Alex Rider is the first original show on Amazon’s AVOD service IMDb TV; it streamed on Amazon Prime in the UK earlier this year. Based on the novels by Anthony Horowitz, the series is about a highly-skilled London teen recruited by the secret government agency his uncle worked for when he was killed. Yes, it sounds like Spy Kids: UK. But what if we told you that it’s better than the average spy thriller? Read on for more.
ALEX RIDER: STREAM IT OR SKIP IT?
Opening Shot: A picture of the New York skyline. A man with a scar drives a van to a building with the sign “Roscorp Media.”
The Gist: That man manages to somehow override the building’s security systems and create a hologram of the interior of an elevator in the penthouse office of Michael Roscoe (Steven Brand), who plummets to his death. His son, Parker (George Sear), who used to pull YouTube pranks on Michael until he was sent to a school called Point Blanc, is poised to inherit his father’s massive fortune.
Back in London, we’re introduced to a prep school kid named Alex Rider (Otto Farrant). He and his buddy Tom Harris (Brenock O’Connor) are planning on going to a party where Alex hopes to run into his crush Ayisha (Shalisha James-Davis). But when Tom’s phone is confiscated by one of their teachers, Alex uses his considerable skills to break in and get it — and gets caught. He’s punished by his uncle Ian (Andrew Buchan), a “boring” banker who took Alex in after his parents died. Ian orders Alex to hand over his friend’s phone, which he puts in the glove box.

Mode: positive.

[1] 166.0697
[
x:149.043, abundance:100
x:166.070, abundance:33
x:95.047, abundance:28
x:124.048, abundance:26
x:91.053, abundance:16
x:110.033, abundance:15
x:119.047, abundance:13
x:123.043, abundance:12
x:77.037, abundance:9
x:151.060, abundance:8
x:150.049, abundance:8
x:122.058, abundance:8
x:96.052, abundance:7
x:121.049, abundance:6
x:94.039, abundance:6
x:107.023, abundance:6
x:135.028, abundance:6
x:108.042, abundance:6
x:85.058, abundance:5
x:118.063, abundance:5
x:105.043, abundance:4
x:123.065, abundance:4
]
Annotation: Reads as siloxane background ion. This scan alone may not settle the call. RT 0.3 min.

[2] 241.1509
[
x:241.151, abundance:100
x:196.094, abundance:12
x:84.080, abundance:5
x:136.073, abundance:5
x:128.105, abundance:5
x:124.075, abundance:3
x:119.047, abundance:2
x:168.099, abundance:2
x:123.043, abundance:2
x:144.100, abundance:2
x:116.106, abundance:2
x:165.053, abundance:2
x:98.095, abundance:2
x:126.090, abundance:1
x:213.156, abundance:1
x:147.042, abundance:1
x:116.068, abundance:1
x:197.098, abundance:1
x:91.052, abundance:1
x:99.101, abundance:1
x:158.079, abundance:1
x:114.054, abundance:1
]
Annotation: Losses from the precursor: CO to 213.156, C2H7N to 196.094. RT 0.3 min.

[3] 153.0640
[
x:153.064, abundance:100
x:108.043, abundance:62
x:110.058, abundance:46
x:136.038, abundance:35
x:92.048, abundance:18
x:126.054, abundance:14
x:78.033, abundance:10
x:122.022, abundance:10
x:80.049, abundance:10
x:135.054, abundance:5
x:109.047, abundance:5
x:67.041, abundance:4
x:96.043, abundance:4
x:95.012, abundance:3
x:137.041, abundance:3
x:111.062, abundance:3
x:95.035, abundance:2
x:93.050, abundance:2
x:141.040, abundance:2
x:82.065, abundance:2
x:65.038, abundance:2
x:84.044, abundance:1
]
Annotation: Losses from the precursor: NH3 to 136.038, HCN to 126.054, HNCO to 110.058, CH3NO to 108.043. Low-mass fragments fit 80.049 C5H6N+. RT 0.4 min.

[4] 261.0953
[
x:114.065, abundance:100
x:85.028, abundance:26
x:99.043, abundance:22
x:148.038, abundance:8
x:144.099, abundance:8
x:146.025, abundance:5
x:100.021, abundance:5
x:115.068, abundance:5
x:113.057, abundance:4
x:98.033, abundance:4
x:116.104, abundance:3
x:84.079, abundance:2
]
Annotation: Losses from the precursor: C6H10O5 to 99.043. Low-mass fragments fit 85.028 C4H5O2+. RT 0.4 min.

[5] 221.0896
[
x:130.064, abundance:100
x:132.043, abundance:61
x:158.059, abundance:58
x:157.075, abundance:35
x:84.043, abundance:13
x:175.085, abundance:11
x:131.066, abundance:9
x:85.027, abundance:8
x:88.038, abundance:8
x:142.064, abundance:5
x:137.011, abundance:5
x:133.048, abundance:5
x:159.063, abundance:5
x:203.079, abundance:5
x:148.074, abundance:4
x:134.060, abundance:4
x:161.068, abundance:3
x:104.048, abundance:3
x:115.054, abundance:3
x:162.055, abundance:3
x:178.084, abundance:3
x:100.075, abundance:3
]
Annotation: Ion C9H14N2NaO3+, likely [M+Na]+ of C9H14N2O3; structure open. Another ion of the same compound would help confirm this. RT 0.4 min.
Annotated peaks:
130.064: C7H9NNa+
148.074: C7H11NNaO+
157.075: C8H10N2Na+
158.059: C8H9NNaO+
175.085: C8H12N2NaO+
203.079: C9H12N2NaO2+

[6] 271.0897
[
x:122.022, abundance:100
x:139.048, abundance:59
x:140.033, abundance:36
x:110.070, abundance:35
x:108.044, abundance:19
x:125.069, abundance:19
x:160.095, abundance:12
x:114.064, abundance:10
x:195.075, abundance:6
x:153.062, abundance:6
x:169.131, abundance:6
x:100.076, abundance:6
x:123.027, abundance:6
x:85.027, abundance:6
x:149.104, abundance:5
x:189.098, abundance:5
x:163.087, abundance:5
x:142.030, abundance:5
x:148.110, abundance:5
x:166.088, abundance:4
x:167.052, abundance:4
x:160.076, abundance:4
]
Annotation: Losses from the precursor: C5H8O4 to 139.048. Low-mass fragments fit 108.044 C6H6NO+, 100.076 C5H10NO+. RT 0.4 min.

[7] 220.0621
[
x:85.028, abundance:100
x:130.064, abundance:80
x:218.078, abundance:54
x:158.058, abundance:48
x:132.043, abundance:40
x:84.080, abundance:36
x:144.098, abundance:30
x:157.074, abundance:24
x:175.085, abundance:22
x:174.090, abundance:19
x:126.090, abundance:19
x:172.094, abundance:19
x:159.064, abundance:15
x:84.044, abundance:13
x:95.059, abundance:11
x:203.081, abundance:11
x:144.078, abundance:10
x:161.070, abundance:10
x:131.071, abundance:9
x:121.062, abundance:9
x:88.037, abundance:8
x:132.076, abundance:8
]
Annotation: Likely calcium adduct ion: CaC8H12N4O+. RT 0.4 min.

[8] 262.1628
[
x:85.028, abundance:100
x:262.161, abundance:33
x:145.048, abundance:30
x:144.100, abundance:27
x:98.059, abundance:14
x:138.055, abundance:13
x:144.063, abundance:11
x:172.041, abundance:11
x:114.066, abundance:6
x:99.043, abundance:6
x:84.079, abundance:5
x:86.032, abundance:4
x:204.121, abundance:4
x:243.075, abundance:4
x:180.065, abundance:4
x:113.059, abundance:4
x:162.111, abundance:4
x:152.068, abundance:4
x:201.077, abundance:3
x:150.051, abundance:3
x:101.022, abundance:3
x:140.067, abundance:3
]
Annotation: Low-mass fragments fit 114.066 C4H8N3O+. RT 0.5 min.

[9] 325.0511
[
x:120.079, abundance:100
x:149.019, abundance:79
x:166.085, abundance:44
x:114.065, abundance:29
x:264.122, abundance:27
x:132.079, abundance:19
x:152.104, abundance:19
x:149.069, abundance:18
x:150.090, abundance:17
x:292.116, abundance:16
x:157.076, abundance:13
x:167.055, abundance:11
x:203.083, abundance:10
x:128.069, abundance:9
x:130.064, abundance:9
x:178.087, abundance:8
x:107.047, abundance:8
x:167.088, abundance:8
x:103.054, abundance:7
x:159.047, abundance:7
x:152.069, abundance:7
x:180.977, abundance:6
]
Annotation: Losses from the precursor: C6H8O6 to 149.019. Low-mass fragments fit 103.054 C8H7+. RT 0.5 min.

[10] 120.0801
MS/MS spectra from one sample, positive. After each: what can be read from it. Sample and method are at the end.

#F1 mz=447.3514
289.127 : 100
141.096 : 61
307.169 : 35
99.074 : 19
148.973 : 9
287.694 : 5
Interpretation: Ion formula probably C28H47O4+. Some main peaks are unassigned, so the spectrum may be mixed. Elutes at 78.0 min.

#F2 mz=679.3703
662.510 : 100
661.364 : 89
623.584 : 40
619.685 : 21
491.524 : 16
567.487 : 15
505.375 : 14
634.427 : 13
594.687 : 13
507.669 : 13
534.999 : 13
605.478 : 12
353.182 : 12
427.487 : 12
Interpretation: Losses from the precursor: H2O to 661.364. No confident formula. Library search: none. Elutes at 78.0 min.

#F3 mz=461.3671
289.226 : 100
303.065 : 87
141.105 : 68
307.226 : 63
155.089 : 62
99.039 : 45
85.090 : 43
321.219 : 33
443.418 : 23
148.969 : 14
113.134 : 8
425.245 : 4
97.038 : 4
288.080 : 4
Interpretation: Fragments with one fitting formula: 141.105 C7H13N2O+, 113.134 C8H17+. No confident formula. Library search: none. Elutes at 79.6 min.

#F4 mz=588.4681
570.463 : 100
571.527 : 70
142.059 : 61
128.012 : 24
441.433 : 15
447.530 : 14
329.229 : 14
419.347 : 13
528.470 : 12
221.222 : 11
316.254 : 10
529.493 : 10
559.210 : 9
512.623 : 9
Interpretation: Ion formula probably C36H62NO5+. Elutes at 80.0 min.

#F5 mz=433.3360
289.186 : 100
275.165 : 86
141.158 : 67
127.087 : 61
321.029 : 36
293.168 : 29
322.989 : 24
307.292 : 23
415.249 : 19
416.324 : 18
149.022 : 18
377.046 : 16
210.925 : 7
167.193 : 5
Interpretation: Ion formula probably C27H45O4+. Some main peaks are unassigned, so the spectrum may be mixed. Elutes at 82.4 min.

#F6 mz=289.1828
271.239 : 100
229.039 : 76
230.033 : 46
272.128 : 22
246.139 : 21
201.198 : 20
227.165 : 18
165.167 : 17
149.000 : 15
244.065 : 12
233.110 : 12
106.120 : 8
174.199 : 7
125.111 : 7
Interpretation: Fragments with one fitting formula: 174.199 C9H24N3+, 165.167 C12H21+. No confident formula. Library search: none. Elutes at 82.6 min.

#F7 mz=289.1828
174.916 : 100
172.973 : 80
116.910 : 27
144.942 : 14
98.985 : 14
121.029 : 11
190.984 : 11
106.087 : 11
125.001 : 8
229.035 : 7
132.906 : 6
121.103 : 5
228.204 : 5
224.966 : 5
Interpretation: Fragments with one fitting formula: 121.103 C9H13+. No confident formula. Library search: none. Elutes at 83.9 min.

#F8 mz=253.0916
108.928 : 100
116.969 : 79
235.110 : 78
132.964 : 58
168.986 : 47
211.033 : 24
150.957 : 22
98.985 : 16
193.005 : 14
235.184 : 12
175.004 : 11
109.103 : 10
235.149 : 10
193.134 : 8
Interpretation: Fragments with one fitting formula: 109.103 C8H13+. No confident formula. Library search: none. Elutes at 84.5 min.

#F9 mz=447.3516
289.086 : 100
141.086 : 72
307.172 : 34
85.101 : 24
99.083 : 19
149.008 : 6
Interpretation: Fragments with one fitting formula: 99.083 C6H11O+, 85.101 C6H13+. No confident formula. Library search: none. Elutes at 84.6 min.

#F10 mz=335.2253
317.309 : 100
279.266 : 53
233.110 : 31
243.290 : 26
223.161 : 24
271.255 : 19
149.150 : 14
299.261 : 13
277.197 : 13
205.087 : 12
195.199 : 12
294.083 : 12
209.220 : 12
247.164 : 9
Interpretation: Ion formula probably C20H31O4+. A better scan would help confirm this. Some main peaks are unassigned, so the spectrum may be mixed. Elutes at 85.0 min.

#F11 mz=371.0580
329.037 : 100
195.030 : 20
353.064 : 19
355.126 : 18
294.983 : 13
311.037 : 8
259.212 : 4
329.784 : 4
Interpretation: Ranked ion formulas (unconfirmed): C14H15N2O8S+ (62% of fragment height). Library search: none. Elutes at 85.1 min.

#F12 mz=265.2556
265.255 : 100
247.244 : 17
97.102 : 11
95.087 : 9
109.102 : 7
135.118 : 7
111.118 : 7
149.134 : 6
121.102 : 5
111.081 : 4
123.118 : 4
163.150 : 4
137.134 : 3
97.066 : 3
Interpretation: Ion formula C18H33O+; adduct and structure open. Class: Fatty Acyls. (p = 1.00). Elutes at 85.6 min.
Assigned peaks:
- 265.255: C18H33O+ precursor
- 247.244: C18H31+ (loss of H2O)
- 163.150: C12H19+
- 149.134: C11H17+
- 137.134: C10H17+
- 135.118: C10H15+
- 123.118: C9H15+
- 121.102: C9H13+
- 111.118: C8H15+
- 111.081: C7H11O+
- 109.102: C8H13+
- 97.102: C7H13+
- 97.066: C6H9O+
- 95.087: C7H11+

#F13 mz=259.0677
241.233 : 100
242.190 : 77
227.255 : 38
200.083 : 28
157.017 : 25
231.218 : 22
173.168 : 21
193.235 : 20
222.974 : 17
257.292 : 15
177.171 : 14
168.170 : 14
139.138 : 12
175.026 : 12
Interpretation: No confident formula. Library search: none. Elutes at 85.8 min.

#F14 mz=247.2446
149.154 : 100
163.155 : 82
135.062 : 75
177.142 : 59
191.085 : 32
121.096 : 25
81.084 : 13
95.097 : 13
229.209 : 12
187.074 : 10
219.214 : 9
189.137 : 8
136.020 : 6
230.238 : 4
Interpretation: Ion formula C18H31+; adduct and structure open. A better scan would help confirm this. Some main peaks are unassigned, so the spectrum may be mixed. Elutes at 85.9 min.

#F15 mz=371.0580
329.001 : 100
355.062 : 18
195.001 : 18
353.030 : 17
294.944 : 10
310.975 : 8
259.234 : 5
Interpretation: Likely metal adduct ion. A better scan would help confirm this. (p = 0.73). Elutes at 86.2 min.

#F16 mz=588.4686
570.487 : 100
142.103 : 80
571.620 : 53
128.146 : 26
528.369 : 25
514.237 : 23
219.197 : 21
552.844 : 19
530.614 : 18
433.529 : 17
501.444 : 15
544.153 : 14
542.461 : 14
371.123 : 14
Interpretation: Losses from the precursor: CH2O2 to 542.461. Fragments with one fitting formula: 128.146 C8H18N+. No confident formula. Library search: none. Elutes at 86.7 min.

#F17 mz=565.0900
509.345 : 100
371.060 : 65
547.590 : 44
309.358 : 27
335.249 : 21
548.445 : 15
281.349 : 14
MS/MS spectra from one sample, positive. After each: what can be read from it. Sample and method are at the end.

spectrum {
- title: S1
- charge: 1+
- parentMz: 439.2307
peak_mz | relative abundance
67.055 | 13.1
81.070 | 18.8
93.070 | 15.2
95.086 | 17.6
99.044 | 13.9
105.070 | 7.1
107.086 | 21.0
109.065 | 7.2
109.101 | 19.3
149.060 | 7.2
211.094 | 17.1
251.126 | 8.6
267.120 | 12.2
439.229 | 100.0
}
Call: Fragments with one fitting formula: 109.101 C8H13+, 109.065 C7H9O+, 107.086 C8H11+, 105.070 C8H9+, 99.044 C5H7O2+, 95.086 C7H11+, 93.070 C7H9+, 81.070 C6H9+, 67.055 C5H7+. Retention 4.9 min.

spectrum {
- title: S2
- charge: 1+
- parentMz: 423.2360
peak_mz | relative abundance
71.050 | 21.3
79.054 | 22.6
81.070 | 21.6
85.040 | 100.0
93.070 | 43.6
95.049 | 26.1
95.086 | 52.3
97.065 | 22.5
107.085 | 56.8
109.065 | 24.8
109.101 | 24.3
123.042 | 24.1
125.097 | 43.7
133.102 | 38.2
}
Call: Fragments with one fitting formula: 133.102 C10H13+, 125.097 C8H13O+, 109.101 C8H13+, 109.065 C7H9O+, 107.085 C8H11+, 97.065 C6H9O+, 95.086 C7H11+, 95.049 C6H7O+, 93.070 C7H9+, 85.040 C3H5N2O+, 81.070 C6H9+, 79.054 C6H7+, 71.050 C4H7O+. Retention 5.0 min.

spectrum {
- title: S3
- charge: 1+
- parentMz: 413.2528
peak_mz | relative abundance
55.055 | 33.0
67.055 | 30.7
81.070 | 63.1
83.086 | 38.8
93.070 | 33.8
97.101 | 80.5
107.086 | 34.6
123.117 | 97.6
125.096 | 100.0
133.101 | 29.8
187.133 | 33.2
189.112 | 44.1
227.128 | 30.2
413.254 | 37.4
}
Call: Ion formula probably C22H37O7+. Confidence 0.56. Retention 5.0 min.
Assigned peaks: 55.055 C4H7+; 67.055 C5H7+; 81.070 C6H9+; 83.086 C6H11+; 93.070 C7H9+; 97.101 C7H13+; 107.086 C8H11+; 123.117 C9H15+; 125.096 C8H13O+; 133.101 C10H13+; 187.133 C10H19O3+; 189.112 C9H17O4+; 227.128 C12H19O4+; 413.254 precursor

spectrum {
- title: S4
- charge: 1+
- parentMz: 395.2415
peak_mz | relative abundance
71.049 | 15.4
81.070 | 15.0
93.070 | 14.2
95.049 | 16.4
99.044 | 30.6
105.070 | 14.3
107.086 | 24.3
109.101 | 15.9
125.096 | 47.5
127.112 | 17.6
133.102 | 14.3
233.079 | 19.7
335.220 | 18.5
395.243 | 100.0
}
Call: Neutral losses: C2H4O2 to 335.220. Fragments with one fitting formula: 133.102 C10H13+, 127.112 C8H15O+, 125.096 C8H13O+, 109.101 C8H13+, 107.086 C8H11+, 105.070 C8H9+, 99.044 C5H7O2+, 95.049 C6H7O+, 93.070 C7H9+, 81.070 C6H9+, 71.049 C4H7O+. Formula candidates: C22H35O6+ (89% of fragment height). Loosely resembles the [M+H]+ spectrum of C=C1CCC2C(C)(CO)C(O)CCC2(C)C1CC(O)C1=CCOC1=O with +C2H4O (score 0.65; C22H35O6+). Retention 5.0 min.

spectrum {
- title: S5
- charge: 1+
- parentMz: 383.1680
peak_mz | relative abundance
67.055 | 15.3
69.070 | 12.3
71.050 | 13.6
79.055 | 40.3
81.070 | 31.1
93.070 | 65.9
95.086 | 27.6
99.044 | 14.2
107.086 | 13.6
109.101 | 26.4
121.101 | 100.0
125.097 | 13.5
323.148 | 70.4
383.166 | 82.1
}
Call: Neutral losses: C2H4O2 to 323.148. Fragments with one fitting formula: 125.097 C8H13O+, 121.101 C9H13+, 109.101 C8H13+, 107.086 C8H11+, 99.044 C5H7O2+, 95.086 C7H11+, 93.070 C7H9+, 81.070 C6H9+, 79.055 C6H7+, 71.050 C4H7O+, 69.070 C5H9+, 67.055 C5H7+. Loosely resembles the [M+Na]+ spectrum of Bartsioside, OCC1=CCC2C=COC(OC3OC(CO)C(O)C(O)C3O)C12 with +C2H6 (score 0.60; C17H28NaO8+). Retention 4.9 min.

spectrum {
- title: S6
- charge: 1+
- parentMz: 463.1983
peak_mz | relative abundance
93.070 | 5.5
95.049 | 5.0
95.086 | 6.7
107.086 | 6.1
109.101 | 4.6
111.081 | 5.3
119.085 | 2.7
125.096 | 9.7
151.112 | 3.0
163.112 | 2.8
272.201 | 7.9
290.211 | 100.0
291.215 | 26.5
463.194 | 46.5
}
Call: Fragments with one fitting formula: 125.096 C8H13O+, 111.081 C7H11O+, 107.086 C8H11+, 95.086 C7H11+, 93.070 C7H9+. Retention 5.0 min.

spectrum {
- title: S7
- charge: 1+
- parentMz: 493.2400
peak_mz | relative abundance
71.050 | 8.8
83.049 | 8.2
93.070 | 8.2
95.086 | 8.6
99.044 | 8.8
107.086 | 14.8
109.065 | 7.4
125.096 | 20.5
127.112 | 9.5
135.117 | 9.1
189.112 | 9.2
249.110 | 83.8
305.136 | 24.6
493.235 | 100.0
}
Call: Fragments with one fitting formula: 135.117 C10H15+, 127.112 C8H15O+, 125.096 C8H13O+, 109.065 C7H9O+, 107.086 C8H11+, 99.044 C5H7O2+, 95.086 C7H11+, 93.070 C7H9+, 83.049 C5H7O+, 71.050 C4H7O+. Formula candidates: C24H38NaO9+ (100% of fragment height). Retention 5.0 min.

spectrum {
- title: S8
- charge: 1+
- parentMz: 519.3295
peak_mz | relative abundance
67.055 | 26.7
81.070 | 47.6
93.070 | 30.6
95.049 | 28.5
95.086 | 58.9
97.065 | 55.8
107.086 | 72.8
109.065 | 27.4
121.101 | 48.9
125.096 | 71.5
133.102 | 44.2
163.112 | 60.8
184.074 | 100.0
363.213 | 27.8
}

Also living in the Rider house is Jack Starbright (Ronke Adekoluejo), Alex’s longtime caregiver, who is on the verge of quitting now that she’s graduated University College London and wants to set off on her own. Alex often tries to sway Jack to his side but she’s busy pretending the takeout she got is homemade — and she thinks Alex is wrong, anyway.
We soon find out that Ian is a secret agent of some sort, and he’s called by his colleague Martin Wilby (Liam Garrigan) to meet a Russian contact named Yassen Gregorovitch (Thomas Levin). In the process, Martin betrays Ian, and Yassen shoots him with his own revolver.